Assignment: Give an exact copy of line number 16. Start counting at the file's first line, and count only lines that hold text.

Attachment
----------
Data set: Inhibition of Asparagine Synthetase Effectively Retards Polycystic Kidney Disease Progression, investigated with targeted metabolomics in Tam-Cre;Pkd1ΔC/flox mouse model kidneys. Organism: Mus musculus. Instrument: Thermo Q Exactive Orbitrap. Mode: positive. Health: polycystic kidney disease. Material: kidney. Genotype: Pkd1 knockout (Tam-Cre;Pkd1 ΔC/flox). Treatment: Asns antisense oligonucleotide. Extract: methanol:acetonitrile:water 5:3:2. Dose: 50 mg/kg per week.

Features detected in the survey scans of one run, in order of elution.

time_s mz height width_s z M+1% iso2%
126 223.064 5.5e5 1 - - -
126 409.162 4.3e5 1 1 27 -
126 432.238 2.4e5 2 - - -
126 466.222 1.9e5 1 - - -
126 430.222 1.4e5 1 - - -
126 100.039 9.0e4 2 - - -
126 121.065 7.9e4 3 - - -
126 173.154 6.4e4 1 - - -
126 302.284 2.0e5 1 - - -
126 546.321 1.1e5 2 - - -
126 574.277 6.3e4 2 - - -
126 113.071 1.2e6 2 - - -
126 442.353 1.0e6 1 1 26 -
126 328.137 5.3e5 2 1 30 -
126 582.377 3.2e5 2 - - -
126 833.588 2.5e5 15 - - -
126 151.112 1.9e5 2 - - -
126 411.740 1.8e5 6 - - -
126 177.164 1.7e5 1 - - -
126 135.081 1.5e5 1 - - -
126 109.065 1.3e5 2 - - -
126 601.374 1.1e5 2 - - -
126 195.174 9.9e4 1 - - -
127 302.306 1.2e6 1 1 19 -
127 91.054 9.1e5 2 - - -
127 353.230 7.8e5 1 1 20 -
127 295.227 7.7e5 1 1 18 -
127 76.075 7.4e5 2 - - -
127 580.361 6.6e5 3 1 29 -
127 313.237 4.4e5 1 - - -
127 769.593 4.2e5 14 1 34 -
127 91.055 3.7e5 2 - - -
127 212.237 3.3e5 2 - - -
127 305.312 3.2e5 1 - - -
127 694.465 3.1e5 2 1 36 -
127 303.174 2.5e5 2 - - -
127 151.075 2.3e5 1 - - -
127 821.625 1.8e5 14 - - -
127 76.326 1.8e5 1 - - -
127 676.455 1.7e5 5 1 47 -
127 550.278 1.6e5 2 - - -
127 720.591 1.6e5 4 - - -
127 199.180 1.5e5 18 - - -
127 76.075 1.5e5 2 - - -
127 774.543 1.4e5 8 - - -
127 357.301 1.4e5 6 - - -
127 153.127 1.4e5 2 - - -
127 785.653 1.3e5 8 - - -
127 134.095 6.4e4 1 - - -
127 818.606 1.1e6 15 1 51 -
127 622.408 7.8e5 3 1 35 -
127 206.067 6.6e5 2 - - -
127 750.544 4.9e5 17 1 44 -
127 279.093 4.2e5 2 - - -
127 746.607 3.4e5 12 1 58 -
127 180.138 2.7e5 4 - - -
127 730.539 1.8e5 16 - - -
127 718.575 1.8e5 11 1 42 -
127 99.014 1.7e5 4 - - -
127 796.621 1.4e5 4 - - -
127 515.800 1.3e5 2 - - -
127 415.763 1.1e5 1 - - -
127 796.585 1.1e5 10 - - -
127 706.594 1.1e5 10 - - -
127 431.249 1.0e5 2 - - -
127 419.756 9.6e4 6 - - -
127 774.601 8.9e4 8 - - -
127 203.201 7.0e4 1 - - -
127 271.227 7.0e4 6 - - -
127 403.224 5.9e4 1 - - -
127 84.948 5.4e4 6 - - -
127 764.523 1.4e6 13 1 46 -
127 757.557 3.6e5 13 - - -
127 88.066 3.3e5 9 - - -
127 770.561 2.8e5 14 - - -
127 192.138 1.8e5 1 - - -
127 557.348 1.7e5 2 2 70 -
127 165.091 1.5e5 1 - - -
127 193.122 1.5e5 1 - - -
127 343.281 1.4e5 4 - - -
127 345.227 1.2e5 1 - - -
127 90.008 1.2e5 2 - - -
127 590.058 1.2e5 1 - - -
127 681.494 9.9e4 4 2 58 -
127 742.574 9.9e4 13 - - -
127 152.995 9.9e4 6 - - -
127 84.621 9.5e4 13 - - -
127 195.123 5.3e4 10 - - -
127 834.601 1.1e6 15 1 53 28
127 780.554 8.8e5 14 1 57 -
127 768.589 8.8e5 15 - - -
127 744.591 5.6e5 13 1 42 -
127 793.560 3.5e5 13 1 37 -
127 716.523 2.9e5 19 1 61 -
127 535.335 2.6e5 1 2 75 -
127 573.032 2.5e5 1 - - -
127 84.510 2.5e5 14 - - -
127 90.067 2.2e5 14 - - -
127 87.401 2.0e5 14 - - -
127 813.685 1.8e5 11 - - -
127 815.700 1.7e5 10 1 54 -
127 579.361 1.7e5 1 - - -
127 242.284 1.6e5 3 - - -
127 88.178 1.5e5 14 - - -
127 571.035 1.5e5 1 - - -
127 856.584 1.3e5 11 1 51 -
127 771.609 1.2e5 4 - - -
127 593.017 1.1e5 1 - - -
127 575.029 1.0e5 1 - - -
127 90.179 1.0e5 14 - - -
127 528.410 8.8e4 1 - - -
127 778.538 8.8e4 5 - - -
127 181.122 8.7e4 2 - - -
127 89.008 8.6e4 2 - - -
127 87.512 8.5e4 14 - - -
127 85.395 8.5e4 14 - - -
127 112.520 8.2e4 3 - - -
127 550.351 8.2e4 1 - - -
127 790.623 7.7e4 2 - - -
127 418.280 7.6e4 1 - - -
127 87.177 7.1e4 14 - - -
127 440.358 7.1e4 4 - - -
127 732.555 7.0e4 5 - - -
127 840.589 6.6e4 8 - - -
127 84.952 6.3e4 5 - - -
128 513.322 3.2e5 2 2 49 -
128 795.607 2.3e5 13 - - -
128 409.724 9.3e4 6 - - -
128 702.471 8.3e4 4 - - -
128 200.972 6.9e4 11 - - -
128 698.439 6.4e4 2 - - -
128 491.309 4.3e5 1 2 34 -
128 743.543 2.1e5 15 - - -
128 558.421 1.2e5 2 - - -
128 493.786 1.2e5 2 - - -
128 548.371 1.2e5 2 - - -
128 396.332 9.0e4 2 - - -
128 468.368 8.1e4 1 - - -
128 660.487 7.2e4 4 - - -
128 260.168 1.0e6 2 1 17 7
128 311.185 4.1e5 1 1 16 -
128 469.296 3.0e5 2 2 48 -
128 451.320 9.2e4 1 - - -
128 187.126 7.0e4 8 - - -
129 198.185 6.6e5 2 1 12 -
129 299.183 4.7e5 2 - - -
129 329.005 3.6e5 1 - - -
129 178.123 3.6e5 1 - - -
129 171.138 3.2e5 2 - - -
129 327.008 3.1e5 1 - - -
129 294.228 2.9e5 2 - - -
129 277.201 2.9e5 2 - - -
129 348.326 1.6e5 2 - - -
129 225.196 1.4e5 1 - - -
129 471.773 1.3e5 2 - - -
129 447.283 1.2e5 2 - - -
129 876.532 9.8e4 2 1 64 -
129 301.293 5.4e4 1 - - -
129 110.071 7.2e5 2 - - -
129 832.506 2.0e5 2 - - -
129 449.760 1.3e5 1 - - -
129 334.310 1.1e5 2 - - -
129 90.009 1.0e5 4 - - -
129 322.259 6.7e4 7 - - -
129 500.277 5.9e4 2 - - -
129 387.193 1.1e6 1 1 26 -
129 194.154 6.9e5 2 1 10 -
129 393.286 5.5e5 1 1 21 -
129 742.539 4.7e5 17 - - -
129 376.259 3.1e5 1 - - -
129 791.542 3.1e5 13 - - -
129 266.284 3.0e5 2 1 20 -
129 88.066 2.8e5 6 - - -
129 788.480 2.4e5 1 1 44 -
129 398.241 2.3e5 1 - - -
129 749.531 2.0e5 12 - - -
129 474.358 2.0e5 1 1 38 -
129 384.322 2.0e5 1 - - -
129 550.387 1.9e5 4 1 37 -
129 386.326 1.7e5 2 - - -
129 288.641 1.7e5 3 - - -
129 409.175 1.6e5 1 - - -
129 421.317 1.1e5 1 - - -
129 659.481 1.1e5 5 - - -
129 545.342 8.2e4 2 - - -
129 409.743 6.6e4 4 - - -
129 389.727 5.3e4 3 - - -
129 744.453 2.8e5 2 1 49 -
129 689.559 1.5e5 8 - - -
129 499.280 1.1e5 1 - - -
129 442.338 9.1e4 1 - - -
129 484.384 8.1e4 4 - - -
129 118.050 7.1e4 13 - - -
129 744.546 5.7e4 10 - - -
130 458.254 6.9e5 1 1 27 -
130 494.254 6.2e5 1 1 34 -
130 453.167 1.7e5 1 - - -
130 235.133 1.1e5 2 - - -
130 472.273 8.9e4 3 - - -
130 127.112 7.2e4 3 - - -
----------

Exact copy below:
126 442.353 1.0e6 1 1 26 -